HURIWA to Finance minister: Tell Nigerians why you can’t stop borrowing

Minister of Finance Zainab Ahmed

The Human Rights Writers Association of Nigeria (HURIWA) has challenged the Minister of Finance, Zainab Shamsuna Ahmed, to explain to Nigerians why the Muhammdu Buhari-led administration can’t stop frivolous borrowing.

HURIWA handed the charge in a press statement by it’s National Coordinator, Comrade Emmanuel Onwuboko and

Director, National Media Affairs, Miss. Zainab Yusuf, Monday in Abuja, on juxtaposing the revenues claimed to have been generated officially by the Federal Inland Revenue Services (FIRS ) and the Budgets of the federation on Infrastructure of  Roads, Water, Education and Health Vis-à-vis the rationale for the continuous borrowings by the federal government.

“We demand that the federal ministers in charge of finance should explain the rationale for the continuous borrowings and where these Revenues officially generated by the FIRS in the last five years went to and what they were used for? Nigerians need to know.”

According to the statement, “Since 2016, Nigeria has continued to provide expansionist budgets, with its budget having risen from the N4 trillion mark in early 2010s to above 6tn since 2016.

“While there have been significant improvements in the Company Income Tax, Value Added Tax, Customs and other revenue lines, the federal government of Nigeria has resorted to large unfunded deficit through large borrowings, which has raised its debt on a continuous trajectory.

“A statement from the Federal Inland Revenue Service (FIRS) revealed that in the first quarter 2020, the agency recorded N1.12 trillion revenue up from N1.04 trillion recorded in the first quarter of 2019 as a show of commitment towards achieving its 8.5 trillion Naira revenue target for the year, in spite of turbulence in the global economic system, especially the sharp fall in the price of Nigeria’s major export and top earner crude oil.

“A breakdown of collections for period under review shows that Capital Gains Tax soared 568 percent from N96, 408,740.90 in the first quarter of 2019 to N643, 935,849.06 in the first quarter of 2020.”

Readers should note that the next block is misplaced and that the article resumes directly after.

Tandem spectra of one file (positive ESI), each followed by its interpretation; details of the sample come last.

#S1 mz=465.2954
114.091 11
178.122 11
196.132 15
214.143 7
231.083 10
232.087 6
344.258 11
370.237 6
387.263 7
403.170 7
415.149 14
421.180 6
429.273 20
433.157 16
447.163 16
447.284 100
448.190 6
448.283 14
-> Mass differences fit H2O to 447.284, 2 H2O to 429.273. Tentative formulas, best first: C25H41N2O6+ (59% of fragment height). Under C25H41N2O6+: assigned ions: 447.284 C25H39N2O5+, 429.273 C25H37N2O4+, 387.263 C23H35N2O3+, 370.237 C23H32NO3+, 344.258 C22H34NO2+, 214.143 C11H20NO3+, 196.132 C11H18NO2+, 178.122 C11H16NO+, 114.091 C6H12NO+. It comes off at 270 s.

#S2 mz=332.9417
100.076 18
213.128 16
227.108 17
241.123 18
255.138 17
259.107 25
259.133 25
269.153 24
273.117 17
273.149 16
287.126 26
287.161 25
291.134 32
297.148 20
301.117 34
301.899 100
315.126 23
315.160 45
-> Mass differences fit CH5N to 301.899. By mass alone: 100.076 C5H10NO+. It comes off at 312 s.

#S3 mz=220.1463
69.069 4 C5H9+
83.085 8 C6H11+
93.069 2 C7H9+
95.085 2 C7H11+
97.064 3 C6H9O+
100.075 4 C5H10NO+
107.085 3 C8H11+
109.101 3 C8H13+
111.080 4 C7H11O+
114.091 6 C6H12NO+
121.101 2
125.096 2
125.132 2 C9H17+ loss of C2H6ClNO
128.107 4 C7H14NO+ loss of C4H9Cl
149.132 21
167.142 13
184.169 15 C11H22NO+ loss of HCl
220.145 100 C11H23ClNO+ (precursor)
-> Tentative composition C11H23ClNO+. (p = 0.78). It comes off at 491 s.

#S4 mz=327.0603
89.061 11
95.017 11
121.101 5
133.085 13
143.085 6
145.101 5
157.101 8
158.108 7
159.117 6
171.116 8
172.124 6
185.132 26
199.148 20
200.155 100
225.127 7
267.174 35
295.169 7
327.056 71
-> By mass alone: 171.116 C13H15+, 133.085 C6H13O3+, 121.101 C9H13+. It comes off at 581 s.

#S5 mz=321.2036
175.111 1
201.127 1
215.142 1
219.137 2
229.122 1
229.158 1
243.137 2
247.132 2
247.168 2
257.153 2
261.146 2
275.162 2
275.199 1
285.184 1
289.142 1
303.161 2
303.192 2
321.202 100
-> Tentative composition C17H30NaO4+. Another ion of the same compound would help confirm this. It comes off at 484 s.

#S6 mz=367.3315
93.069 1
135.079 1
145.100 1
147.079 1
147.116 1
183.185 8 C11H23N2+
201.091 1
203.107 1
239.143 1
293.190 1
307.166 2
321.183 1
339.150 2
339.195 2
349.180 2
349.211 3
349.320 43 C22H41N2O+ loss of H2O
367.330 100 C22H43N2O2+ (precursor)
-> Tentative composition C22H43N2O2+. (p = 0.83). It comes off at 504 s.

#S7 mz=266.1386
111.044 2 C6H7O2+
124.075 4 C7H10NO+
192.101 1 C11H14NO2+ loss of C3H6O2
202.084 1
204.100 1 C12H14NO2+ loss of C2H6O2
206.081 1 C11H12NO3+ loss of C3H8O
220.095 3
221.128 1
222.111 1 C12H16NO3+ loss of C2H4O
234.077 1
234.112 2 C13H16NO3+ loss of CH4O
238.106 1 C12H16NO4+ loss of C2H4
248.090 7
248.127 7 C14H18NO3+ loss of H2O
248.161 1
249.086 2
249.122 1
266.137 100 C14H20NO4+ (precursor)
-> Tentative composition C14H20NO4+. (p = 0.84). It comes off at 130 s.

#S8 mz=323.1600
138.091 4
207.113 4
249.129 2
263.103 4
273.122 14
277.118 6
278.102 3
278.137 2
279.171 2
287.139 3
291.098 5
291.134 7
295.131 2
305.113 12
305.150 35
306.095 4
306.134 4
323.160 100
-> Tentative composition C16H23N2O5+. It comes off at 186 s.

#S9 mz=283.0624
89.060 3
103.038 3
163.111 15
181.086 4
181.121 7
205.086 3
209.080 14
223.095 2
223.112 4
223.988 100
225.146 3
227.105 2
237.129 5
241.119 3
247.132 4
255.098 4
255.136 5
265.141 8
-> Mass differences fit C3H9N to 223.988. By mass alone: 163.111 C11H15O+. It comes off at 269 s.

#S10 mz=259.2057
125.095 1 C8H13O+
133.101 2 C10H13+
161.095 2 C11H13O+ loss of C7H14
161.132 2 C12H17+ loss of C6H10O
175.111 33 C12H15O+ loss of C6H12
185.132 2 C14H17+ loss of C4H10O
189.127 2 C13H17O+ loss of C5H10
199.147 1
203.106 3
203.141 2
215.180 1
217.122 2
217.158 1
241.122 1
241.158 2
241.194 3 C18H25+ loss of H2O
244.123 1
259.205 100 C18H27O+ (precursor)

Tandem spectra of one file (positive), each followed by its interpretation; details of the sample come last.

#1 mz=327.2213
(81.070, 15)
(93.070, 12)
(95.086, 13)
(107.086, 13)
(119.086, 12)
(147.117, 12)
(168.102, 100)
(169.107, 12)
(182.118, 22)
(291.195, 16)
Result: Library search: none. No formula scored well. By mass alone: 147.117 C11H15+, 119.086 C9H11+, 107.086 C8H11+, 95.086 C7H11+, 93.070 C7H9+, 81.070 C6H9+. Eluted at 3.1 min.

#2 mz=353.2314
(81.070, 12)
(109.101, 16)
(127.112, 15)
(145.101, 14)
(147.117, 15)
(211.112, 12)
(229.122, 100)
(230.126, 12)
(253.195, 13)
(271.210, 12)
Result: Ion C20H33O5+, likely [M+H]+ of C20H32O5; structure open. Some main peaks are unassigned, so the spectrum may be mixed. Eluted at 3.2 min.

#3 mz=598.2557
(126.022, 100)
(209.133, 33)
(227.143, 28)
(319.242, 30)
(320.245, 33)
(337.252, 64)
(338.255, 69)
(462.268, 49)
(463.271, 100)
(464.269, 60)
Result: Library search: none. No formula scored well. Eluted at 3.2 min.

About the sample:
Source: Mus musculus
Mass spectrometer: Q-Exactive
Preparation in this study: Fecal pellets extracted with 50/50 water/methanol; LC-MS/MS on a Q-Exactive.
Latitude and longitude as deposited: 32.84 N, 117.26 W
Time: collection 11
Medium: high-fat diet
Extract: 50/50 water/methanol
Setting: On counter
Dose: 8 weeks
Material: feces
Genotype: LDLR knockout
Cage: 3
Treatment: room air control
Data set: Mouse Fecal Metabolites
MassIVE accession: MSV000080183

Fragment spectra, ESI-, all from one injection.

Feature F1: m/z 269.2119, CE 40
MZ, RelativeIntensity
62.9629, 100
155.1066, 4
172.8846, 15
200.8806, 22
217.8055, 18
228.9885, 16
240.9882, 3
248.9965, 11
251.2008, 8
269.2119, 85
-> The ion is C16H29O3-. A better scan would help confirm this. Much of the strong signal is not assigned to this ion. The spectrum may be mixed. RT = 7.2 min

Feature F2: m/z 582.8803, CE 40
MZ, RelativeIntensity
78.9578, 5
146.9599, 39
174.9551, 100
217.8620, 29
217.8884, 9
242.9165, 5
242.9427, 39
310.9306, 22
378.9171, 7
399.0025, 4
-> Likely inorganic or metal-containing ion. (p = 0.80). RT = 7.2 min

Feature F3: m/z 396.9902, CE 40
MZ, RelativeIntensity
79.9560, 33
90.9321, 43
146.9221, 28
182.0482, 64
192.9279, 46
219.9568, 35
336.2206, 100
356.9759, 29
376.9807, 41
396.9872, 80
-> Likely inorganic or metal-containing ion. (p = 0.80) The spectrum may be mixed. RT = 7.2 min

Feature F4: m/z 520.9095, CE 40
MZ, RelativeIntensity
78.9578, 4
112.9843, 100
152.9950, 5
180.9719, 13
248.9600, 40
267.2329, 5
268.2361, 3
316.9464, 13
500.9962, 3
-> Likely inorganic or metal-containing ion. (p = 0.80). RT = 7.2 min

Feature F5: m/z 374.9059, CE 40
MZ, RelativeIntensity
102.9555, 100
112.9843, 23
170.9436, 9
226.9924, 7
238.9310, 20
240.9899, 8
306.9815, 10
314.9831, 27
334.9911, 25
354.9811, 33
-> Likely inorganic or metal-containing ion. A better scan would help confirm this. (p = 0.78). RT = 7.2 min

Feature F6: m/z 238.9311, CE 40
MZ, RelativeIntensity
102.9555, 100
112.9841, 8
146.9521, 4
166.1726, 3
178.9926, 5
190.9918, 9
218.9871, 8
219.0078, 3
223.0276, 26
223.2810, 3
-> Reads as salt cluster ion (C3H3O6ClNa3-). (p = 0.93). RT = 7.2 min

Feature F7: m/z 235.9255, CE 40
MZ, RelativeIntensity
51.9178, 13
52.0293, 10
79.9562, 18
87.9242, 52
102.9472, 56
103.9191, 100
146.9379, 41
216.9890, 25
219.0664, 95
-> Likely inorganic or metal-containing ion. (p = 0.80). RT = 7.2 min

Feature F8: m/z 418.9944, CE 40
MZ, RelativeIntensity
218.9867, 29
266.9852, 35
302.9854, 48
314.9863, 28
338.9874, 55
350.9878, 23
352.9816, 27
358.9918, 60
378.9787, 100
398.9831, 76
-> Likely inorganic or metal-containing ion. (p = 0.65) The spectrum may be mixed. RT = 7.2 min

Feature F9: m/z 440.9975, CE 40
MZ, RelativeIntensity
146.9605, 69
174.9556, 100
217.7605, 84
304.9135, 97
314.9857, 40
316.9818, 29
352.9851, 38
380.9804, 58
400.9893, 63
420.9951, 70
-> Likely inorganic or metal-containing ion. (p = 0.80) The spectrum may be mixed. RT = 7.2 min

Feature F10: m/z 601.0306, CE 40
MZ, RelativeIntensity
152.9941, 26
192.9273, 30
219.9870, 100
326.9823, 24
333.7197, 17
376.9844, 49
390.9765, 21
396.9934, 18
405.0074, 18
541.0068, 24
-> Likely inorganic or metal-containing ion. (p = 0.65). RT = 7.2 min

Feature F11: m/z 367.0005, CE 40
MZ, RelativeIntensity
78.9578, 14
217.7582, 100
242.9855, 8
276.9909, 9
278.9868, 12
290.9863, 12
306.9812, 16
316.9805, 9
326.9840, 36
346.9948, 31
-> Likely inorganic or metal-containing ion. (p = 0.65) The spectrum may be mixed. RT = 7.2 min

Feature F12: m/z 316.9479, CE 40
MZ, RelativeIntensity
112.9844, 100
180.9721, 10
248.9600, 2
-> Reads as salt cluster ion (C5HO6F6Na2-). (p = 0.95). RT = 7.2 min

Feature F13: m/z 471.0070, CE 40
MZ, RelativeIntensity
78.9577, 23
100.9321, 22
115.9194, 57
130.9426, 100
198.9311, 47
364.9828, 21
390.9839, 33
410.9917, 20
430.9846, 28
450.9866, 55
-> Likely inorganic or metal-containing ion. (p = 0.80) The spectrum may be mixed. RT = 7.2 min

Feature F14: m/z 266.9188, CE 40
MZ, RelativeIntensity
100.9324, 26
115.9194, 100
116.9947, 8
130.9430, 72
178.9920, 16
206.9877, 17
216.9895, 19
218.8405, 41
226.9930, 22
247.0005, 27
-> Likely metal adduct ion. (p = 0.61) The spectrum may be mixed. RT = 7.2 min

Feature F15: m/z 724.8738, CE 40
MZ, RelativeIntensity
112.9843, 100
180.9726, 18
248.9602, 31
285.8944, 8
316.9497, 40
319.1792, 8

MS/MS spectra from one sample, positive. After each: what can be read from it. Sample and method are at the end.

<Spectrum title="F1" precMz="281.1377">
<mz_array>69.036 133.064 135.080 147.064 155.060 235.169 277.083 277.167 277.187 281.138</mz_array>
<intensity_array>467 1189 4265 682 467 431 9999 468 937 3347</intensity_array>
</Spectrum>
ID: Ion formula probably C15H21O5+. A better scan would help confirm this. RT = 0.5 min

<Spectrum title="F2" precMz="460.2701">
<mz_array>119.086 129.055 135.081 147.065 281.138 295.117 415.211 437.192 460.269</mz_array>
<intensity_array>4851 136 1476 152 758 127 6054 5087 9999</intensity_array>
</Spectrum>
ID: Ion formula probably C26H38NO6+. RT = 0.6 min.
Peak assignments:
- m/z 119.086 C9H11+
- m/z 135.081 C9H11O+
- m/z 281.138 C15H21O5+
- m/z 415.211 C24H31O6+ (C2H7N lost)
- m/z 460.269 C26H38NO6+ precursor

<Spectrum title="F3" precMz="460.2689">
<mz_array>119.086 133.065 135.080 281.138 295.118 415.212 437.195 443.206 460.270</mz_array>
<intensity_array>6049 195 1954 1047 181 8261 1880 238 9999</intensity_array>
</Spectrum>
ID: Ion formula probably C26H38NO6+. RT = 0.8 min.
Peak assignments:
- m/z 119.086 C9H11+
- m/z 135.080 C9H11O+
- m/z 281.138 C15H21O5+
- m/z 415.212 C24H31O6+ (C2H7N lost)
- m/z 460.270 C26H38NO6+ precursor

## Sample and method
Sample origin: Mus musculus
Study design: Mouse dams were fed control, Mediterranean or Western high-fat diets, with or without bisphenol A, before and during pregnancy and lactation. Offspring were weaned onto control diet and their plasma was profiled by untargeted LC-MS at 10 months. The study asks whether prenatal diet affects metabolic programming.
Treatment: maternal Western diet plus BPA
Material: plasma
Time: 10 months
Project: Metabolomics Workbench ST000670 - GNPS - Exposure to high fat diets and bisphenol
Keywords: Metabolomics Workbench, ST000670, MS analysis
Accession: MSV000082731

HURIWA further stated that, “A study conducted by experts on Nigeria’s infrastructure requirement revealed that for the country to bridge the wide infrastructure gap, approximately N11.25 trillion ($31 billion) has to be invested annually over a period of 10 years.”

The association, which noted that key sectors such as industry, trade and investment, education, healthcare, labour and employment, power, works and housing, and transportation were catalysts for growth, however, queried that with the budgetary allocation of political officials and some low impact sectors almost four times that of key sectors, is Nigeria growth inclined?

HURIWA further stated that, “Federal government of Nigeria has said that it would finance the N5.36 trillion budget deficits through domestic, foreign loans and proceeds from privatisations.  It is not good to keep on borrowing on a yearly basis to finance deficit budget when a lot of very valuable national assets are lying fallow and moribund.

“Proceeds from outright privatisation or concession of the moribund assets should serve as the best alternative in funding yearly budget deficits since the assets are more or less becoming national liabilities. There are about 600 state-owned enterprises in the country which gulp not less than $3 billion on a yearly basis with little or no returns into the public purpose.

“Furthermore, it is important to ensure that we do not waste the awareness and opportunities created by this pandemic crisis. We advocate here that Nigeria must declare a medical emergency immediately.

“We must invest heavily in healthcare, for the sake of everybody, whether rich or poor. We are also of the firm belief that we should use the opportunity provided by this crisis to renegotiate our debts. In fact, we should be asking our creditors for outright cancellation and debt forgiveness.

“We are already in a debt crisis and from every indication; we cannot meet our debt obligations and still provide basic resources for our people. We cannot afford to devote close to 60 per cent of our revenue to service debt. There is no better time than now to declare that we cannot pay.”

The association said, “Closely related to that is that the time has come for us to reduce the size and change the structure of government to reflect our current realities. We should discourage anything that puts money in a few hands as that will further weaken the economy. This may sound harsh, but we cannot afford to live in what is clearly a fool’s paradise.”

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